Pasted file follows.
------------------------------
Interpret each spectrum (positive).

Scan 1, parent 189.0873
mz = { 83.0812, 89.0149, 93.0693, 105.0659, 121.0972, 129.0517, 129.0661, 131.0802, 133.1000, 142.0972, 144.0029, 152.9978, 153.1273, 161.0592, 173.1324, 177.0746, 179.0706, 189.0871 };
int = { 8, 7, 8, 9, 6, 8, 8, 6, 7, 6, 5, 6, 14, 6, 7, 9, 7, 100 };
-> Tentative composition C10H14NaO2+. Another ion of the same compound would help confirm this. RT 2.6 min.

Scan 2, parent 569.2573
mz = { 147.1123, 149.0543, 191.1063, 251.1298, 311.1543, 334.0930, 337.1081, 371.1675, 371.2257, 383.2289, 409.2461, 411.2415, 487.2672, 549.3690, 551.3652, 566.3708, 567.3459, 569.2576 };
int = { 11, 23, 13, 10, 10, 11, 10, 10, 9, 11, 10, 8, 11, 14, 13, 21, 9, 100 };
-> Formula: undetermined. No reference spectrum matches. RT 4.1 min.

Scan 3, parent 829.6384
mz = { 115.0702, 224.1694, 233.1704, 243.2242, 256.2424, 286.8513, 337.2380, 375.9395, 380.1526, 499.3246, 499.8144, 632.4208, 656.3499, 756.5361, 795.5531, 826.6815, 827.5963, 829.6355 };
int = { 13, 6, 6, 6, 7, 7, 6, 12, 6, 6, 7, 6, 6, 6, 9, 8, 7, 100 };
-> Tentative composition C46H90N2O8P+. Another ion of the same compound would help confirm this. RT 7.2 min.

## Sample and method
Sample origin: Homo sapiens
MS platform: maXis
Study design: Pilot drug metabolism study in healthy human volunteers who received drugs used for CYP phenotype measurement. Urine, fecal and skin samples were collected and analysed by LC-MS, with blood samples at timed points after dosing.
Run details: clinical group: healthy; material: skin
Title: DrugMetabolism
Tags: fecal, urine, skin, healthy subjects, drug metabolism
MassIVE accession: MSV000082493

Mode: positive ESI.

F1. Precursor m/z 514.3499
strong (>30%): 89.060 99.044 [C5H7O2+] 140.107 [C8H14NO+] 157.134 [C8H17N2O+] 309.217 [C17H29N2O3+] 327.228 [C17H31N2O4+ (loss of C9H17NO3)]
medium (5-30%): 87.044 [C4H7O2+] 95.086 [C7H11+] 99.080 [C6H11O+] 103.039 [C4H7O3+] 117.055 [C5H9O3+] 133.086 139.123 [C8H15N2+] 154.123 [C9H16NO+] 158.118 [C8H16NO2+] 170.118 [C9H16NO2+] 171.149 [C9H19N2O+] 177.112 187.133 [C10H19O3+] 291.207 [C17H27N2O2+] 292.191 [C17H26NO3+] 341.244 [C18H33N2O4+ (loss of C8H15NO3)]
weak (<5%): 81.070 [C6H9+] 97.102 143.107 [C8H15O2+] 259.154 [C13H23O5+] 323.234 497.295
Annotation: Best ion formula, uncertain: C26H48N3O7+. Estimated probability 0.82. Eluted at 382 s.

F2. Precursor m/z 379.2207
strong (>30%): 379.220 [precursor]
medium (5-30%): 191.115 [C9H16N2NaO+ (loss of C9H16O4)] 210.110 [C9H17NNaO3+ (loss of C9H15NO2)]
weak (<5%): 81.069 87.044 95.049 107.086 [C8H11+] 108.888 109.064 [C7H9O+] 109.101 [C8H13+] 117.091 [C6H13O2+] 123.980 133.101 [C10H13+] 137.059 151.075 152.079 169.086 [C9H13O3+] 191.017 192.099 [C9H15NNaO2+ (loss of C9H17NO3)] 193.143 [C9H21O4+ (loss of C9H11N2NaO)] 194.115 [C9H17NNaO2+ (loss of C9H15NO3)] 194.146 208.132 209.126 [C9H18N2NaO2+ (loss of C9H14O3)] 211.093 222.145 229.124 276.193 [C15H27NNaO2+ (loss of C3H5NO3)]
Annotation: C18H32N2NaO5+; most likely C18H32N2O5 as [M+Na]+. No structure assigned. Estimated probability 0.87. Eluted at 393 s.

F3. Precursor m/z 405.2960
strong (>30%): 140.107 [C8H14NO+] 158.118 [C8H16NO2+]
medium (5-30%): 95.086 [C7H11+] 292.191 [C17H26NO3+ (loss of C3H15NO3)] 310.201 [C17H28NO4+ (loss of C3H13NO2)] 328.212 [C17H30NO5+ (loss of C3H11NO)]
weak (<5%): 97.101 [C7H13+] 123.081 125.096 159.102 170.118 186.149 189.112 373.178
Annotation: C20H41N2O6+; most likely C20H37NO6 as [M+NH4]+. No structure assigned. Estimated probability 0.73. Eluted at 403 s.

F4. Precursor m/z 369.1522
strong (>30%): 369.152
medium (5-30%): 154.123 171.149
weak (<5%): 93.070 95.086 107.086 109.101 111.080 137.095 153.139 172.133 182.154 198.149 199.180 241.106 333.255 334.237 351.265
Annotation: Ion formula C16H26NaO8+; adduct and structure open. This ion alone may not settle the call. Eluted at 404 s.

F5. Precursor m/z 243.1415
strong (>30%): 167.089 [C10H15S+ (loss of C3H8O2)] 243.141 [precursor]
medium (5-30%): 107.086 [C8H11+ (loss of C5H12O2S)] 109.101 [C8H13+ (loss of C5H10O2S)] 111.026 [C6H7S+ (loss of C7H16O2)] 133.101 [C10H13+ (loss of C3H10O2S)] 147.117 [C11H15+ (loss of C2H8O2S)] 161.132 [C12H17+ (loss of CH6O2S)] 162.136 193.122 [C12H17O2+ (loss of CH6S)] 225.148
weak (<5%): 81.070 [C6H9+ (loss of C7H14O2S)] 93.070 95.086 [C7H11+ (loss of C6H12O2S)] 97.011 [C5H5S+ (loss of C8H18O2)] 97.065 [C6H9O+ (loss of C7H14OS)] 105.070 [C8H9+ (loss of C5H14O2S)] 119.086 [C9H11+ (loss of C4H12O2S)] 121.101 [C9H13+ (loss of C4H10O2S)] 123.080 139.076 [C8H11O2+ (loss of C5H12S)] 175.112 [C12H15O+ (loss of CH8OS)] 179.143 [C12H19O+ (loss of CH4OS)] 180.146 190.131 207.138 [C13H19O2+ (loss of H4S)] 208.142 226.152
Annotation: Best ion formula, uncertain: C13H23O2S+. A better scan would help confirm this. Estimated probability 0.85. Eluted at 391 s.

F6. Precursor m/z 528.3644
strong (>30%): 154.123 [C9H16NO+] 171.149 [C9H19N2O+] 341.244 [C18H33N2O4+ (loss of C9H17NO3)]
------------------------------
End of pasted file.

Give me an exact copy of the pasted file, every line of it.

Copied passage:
Interpret each spectrum (positive).

Scan 1, parent 189.0873
mz = { 83.0812, 89.0149, 93.0693, 105.0659, 121.0972, 129.0517, 129.0661, 131.0802, 133.1000, 142.0972, 144.0029, 152.9978, 153.1273, 161.0592, 173.1324, 177.0746, 179.0706, 189.0871 };
int = { 8, 7, 8, 9, 6, 8, 8, 6, 7, 6, 5, 6, 14, 6, 7, 9, 7, 100 };
-> Tentative composition C10H14NaO2+. Another ion of the same compound would help confirm this. RT 2.6 min.

Scan 2, parent 569.2573
mz = { 147.1123, 149.0543, 191.1063, 251.1298, 311.1543, 334.0930, 337.1081, 371.1675, 371.2257, 383.2289, 409.2461, 411.2415, 487.2672, 549.3690, 551.3652, 566.3708, 567.3459, 569.2576 };
int = { 11, 23, 13, 10, 10, 11, 10, 10, 9, 11, 10, 8, 11, 14, 13, 21, 9, 100 };
-> Formula: undetermined. No reference spectrum matches. RT 4.1 min.

Scan 3, parent 829.6384
mz = { 115.0702, 224.1694, 233.1704, 243.2242, 256.2424, 286.8513, 337.2380, 375.9395, 380.1526, 499.3246, 499.8144, 632.4208, 656.3499, 756.5361, 795.5531, 826.6815, 827.5963, 829.6355 };
int = { 13, 6, 6, 6, 7, 7, 6, 12, 6, 6, 7, 6, 6, 6, 9, 8, 7, 100 };
-> Tentative composition C46H90N2O8P+. Another ion of the same compound would help confirm this. RT 7.2 min.

## Sample and method
Sample origin: Homo sapiens
MS platform: maXis
Study design: Pilot drug metabolism study in healthy human volunteers who received drugs used for CYP phenotype measurement. Urine, fecal and skin samples were collected and analysed by LC-MS, with blood samples at timed points after dosing.
Run details: clinical group: healthy; material: skin
Title: DrugMetabolism
Tags: fecal, urine, skin, healthy subjects, drug metabolism
MassIVE accession: MSV000082493

Mode: positive ESI.

F1. Precursor m/z 514.3499
strong (>30%): 89.060 99.044 [C5H7O2+] 140.107 [C8H14NO+] 157.134 [C8H17N2O+] 309.217 [C17H29N2O3+] 327.228 [C17H31N2O4+ (loss of C9H17NO3)]
medium (5-30%): 87.044 [C4H7O2+] 95.086 [C7H11+] 99.080 [C6H11O+] 103.039 [C4H7O3+] 117.055 [C5H9O3+] 133.086 139.123 [C8H15N2+] 154.123 [C9H16NO+] 158.118 [C8H16NO2+] 170.118 [C9H16NO2+] 171.149 [C9H19N2O+] 177.112 187.133 [C10H19O3+] 291.207 [C17H27N2O2+] 292.191 [C17H26NO3+] 341.244 [C18H33N2O4+ (loss of C8H15NO3)]
weak (<5%): 81.070 [C6H9+] 97.102 143.107 [C8H15O2+] 259.154 [C13H23O5+] 323.234 497.295
Annotation: Best ion formula, uncertain: C26H48N3O7+. Estimated probability 0.82. Eluted at 382 s.

F2. Precursor m/z 379.2207
strong (>30%): 379.220 [precursor]
medium (5-30%): 191.115 [C9H16N2NaO+ (loss of C9H16O4)] 210.110 [C9H17NNaO3+ (loss of C9H15NO2)]
weak (<5%): 81.069 87.044 95.049 107.086 [C8H11+] 108.888 109.064 [C7H9O+] 109.101 [C8H13+] 117.091 [C6H13O2+] 123.980 133.101 [C10H13+] 137.059 151.075 152.079 169.086 [C9H13O3+] 191.017 192.099 [C9H15NNaO2+ (loss of C9H17NO3)] 193.143 [C9H21O4+ (loss of C9H11N2NaO)] 194.115 [C9H17NNaO2+ (loss of C9H15NO3)] 194.146 208.132 209.126 [C9H18N2NaO2+ (loss of C9H14O3)] 211.093 222.145 229.124 276.193 [C15H27NNaO2+ (loss of C3H5NO3)]
Annotation: C18H32N2NaO5+; most likely C18H32N2O5 as [M+Na]+. No structure assigned. Estimated probability 0.87. Eluted at 393 s.

F3. Precursor m/z 405.2960
strong (>30%): 140.107 [C8H14NO+] 158.118 [C8H16NO2+]
medium (5-30%): 95.086 [C7H11+] 292.191 [C17H26NO3+ (loss of C3H15NO3)] 310.201 [C17H28NO4+ (loss of C3H13NO2)] 328.212 [C17H30NO5+ (loss of C3H11NO)]
weak (<5%): 97.101 [C7H13+] 123.081 125.096 159.102 170.118 186.149 189.112 373.178
Annotation: C20H41N2O6+; most likely C20H37NO6 as [M+NH4]+. No structure assigned. Estimated probability 0.73. Eluted at 403 s.

F4. Precursor m/z 369.1522
strong (>30%): 369.152
medium (5-30%): 154.123 171.149
weak (<5%): 93.070 95.086 107.086 109.101 111.080 137.095 153.139 172.133 182.154 198.149 199.180 241.106 333.255 334.237 351.265
Annotation: Ion formula C16H26NaO8+; adduct and structure open. This ion alone may not settle the call. Eluted at 404 s.

F5. Precursor m/z 243.1415
strong (>30%): 167.089 [C10H15S+ (loss of C3H8O2)] 243.141 [precursor]
medium (5-30%): 107.086 [C8H11+ (loss of C5H12O2S)] 109.101 [C8H13+ (loss of C5H10O2S)] 111.026 [C6H7S+ (loss of C7H16O2)] 133.101 [C10H13+ (loss of C3H10O2S)] 147.117 [C11H15+ (loss of C2H8O2S)] 161.132 [C12H17+ (loss of CH6O2S)] 162.136 193.122 [C12H17O2+ (loss of CH6S)] 225.148
weak (<5%): 81.070 [C6H9+ (loss of C7H14O2S)] 93.070 95.086 [C7H11+ (loss of C6H12O2S)] 97.011 [C5H5S+ (loss of C8H18O2)] 97.065 [C6H9O+ (loss of C7H14OS)] 105.070 [C8H9+ (loss of C5H14O2S)] 119.086 [C9H11+ (loss of C4H12O2S)] 121.101 [C9H13+ (loss of C4H10O2S)] 123.080 139.076 [C8H11O2+ (loss of C5H12S)] 175.112 [C12H15O+ (loss of CH8OS)] 179.143 [C12H19O+ (loss of CH4OS)] 180.146 190.131 207.138 [C13H19O2+ (loss of H4S)] 208.142 226.152
Annotation: Best ion formula, uncertain: C13H23O2S+. A better scan would help confirm this. Estimated probability 0.85. Eluted at 391 s.

F6. Precursor m/z 528.3644
strong (>30%): 154.123 [C9H16NO+] 171.149 [C9H19N2O+] 341.244 [C18H33N2O4+ (loss of C9H17NO3)]